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wobbly March 16, 2020 09:25

Well here's a start:


 * Execute an effect chain.
 * \param effect is the effect chain
 * \param origin is the origin of the effect (player, monster etc.)
 * \param obj    is the object making the effect happen (or NULL)
 * \param ident  will be updated if the effect is identifiable
 *              (NB: no effect ever sets *ident to false)
 * \param aware  indicates whether the player is aware of the effect already
 * \param dir    is the direction the effect will go in
 * \param beam  is the base chance out of 100 that a BOLT_OR_BEAM effect will beam
 * \param boost  is the extent to which skill surpasses difficulty, used as % boost. It
 *              ranges from 0 to 138.
bool effect_do(struct effect *effect,
                struct source origin,
                struct object *obj,
                bool *ident,
                bool aware,
                int dir,
                int beam,
                int boost)

Nick March 16, 2020 10:09

I think you'll have to write an effect handler (see effects.c - there are a whole lot of them) which will need to call py_attack_real() for each monster you want to hit. To do this you'll need to make py_attack_real() callable from other files, which means adding its definition to player-attack.h and including player-attack.h in effects.c.

DavidMedley March 16, 2020 13:12

OK, thanks!

Pete Mack March 16, 2020 15:09

The reason things are so abstract now is that, while the code is somewhat harder to understand, it is much easier to add things. In the old days, you would need to modify:
* the parser
* at least one .h file
* the global spell list
* the config files

Now to add most spells all you need to change is a couple config (.txt) files and possibly a .h file. Your change requires new interpretation in-code, as you need to surface weapon attacks as a magic effect, so you need a new spell effect procedure.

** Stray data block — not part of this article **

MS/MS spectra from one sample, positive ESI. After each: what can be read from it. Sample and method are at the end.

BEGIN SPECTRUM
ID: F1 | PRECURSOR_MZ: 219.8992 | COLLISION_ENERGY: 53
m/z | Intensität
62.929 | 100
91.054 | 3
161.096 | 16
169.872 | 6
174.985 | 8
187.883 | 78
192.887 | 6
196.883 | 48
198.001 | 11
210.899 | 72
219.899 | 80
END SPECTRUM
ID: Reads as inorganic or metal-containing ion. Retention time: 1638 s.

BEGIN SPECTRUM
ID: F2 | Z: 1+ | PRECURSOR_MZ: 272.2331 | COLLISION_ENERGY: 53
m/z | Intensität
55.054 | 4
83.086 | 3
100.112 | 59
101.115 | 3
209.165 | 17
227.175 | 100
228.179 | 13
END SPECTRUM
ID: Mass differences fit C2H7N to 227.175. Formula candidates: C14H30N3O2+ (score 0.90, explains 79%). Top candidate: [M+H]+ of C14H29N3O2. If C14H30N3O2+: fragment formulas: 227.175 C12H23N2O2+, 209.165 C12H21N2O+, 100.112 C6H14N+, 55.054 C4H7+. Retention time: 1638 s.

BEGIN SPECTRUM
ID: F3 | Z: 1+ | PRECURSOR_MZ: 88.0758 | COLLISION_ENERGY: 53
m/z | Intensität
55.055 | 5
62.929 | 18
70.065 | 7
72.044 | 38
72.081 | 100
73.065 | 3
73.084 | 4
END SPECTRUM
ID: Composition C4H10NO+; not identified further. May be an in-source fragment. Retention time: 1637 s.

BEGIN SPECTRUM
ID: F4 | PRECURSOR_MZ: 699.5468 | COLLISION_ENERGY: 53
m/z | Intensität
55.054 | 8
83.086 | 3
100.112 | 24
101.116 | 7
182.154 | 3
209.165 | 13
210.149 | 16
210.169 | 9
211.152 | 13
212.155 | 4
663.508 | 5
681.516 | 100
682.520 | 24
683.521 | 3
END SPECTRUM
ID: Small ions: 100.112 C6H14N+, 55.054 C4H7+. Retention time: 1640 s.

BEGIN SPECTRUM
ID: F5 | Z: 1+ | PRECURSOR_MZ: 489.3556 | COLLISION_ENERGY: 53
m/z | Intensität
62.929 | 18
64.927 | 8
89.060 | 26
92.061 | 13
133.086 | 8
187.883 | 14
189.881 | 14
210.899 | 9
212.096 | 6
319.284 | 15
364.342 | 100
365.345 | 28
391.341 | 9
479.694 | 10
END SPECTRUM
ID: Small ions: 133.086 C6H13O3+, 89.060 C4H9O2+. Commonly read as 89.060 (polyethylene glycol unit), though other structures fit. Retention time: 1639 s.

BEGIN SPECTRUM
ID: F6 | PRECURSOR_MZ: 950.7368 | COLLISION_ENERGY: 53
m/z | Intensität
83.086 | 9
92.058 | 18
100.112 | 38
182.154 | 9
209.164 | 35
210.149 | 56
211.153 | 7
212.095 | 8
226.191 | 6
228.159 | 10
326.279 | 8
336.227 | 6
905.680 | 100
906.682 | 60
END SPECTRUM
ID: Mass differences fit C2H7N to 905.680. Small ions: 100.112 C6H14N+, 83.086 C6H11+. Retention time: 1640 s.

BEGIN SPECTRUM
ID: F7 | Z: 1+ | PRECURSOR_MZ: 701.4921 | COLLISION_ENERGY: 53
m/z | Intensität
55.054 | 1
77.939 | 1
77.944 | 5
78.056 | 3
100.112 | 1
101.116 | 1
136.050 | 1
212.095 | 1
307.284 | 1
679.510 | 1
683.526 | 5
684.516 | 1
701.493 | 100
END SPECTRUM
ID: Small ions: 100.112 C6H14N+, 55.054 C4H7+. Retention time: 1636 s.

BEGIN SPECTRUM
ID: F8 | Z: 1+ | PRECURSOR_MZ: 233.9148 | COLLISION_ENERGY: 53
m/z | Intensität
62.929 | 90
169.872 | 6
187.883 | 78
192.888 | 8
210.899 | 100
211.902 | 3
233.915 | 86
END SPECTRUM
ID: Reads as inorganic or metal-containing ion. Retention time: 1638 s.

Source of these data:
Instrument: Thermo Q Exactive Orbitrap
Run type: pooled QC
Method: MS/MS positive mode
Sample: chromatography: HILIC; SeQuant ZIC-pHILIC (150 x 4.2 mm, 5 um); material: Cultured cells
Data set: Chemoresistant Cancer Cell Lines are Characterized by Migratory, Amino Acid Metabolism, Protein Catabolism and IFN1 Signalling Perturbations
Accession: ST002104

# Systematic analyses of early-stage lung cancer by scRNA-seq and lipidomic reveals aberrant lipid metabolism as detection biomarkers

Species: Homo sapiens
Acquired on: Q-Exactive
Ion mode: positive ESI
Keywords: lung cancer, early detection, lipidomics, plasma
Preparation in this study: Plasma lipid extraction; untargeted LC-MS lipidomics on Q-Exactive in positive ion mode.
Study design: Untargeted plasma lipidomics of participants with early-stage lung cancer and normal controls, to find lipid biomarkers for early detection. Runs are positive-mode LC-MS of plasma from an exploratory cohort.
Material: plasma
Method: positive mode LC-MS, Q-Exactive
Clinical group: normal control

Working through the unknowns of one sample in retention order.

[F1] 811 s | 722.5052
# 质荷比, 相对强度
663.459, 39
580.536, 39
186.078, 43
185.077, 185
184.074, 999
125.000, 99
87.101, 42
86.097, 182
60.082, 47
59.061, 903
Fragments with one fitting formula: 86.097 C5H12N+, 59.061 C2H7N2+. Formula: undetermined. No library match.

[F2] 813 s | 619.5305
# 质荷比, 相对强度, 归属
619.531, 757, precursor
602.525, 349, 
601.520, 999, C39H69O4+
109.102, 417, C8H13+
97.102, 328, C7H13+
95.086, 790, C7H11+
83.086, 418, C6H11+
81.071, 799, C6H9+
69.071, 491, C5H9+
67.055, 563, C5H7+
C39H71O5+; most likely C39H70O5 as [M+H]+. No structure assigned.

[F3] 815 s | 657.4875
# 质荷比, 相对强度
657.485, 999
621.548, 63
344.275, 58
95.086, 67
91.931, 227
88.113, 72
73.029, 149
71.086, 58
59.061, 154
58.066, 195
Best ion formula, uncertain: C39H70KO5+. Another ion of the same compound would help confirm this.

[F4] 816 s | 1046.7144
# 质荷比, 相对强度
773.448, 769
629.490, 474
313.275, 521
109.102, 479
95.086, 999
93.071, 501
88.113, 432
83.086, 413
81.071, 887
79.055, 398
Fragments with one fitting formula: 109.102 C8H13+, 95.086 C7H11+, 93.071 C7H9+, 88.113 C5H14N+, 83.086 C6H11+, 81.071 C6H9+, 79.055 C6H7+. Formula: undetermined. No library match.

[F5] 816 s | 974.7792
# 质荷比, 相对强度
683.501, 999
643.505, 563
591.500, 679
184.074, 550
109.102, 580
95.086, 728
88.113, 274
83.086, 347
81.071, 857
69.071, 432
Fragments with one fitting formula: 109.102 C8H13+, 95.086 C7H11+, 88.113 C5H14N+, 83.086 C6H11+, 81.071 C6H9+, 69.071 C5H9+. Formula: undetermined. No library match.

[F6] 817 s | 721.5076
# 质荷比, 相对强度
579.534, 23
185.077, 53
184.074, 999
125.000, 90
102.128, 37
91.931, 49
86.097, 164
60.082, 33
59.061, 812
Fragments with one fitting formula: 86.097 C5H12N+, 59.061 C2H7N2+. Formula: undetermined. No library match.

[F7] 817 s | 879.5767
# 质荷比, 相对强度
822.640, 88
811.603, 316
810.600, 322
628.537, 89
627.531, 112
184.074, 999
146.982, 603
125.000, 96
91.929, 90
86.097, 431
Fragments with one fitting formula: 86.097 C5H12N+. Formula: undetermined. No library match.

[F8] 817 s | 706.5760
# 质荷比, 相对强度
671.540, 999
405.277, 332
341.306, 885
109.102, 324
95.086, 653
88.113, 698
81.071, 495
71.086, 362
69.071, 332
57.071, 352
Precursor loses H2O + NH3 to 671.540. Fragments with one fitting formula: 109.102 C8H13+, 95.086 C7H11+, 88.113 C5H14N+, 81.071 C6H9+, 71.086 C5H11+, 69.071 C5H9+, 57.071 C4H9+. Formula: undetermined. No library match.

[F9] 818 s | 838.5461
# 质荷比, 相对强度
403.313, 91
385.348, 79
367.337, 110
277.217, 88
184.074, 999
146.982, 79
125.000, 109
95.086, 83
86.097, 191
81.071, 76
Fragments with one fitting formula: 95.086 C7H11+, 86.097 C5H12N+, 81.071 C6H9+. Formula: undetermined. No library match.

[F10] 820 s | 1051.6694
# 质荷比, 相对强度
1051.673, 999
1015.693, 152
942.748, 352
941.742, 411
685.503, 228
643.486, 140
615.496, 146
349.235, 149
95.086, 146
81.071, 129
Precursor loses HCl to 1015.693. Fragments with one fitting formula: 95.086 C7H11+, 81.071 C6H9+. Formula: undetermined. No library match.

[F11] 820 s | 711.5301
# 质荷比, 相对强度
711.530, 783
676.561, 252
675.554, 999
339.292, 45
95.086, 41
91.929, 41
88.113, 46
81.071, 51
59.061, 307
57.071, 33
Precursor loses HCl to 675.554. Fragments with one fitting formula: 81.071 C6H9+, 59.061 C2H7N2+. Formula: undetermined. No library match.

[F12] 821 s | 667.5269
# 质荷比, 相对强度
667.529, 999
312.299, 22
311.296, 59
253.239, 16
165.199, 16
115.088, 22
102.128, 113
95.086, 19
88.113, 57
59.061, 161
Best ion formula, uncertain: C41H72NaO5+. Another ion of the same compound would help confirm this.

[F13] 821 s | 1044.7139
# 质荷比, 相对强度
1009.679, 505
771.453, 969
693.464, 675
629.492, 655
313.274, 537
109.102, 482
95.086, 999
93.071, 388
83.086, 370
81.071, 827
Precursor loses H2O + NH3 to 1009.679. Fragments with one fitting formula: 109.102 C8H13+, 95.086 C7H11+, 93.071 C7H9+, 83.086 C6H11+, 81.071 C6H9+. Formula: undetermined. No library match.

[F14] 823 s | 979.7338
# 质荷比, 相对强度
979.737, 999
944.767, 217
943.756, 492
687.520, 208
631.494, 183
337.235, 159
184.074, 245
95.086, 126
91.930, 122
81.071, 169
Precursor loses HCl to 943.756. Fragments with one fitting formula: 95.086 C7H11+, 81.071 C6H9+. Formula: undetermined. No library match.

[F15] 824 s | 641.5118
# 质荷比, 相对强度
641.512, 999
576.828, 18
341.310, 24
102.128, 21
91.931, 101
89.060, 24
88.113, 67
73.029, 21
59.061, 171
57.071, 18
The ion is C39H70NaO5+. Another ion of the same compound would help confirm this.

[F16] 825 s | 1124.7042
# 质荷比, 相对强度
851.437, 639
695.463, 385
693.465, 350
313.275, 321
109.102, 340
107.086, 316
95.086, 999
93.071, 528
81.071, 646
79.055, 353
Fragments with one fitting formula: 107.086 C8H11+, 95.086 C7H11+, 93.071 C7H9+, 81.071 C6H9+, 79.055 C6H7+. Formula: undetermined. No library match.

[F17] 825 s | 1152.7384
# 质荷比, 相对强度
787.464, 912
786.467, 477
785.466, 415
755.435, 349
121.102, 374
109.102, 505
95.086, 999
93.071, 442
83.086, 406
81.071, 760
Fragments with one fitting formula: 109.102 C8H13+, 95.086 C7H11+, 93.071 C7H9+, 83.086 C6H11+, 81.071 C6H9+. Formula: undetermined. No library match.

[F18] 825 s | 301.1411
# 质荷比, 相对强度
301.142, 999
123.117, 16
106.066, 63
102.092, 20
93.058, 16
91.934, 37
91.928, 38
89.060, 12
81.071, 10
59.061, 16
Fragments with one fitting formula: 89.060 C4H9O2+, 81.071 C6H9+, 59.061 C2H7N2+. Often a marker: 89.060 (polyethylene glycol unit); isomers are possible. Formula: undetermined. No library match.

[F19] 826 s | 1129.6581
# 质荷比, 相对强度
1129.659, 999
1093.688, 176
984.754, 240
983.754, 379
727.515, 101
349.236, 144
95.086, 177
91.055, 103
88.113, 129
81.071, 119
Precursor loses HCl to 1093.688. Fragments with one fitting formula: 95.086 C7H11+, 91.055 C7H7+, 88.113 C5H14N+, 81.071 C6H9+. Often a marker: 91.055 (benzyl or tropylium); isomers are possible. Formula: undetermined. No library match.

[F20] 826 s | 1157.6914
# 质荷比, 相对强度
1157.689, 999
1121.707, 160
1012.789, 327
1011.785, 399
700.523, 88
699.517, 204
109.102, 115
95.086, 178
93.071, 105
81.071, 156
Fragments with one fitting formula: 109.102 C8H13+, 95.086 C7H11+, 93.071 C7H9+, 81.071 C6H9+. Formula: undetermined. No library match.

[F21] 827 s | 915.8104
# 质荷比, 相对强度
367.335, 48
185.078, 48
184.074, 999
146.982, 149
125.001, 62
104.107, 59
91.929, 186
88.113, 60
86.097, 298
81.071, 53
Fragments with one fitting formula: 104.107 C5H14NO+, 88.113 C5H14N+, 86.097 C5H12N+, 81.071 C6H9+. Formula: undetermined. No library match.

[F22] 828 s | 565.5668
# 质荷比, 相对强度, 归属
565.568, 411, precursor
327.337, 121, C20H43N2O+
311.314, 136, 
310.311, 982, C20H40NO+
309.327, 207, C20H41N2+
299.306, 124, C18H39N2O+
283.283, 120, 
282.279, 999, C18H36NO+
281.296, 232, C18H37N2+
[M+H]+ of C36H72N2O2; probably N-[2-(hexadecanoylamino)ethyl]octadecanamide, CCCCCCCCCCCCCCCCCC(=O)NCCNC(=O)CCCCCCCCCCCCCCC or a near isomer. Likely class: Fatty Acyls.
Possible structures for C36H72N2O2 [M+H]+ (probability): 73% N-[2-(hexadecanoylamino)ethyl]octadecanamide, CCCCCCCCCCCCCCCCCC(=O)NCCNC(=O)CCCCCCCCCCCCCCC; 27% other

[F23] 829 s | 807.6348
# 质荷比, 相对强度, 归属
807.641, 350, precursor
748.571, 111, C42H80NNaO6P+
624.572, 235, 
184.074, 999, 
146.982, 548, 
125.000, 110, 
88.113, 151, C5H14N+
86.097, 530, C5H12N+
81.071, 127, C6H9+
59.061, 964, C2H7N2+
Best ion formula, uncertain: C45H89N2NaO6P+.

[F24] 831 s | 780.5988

DavidMedley March 16, 2020 22:10


Originally Posted by Pete Mack (Post 143680)
while the code is somewhat harder to understand, it is much easier to add things.

Yeah, that's what I figured. Thanks!

DavidMedley March 16, 2020 22:23

Is there a faster way to check my C syntax than to try to make the whole project?

backwardsEric March 16, 2020 23:31


Originally Posted by DavidMedley (Post 143689)
Is there a faster way to check my C syntax than to try to make the whole project?

Are you using Visual Studio (or some other IDE)? For that, I can't offer specific advice. If you're using the makefiles, then you could recompile just one or more of the files, say mon-attack.c and mon-blows.c, by running


make src/mon-attack.o src/mon-blows.o
in the top-level directory (i.e. for the source file you are interested in, replace the .c with .o). For Mac OS X, the equivalent would be running


make -f Makefile.osx mon-attack.o man-blows.o
in the src directory. The makefiles, however, should only rebuild what's necessary for a change. So, unless you modified a header file that's widely used, you won't be gaining much by specifically recompiling a handful of files.

DavidMedley March 17, 2020 01:45

Oh, OK. I tried cc and that was awful. I'll try this way, or not, since you say it won't help much anyway.

DavidMedley March 17, 2020 07:32

A bit off-topic, but when I was trying to trace incremental changes to HP and SP, I found that SP regenerates every turn, but HP regens only every fourth turn, except when resting and then the ratio is 2 to 1. I don't understand how or why this is happening. Maybe I screwed something up.

I don't want to track it down right now, but I couldn't help but wonder aloud about it.

DavidMedley March 19, 2020 09:39

Can someone explain the difference between power and mult in object_properties.txt?

# power: the value given to the property in object power calculations
# mult: relative value of properties, used in power calculations
# type-mult: extra multiplier used in power for particular properties on
# particular types of object. Assumed 1 if not mentioned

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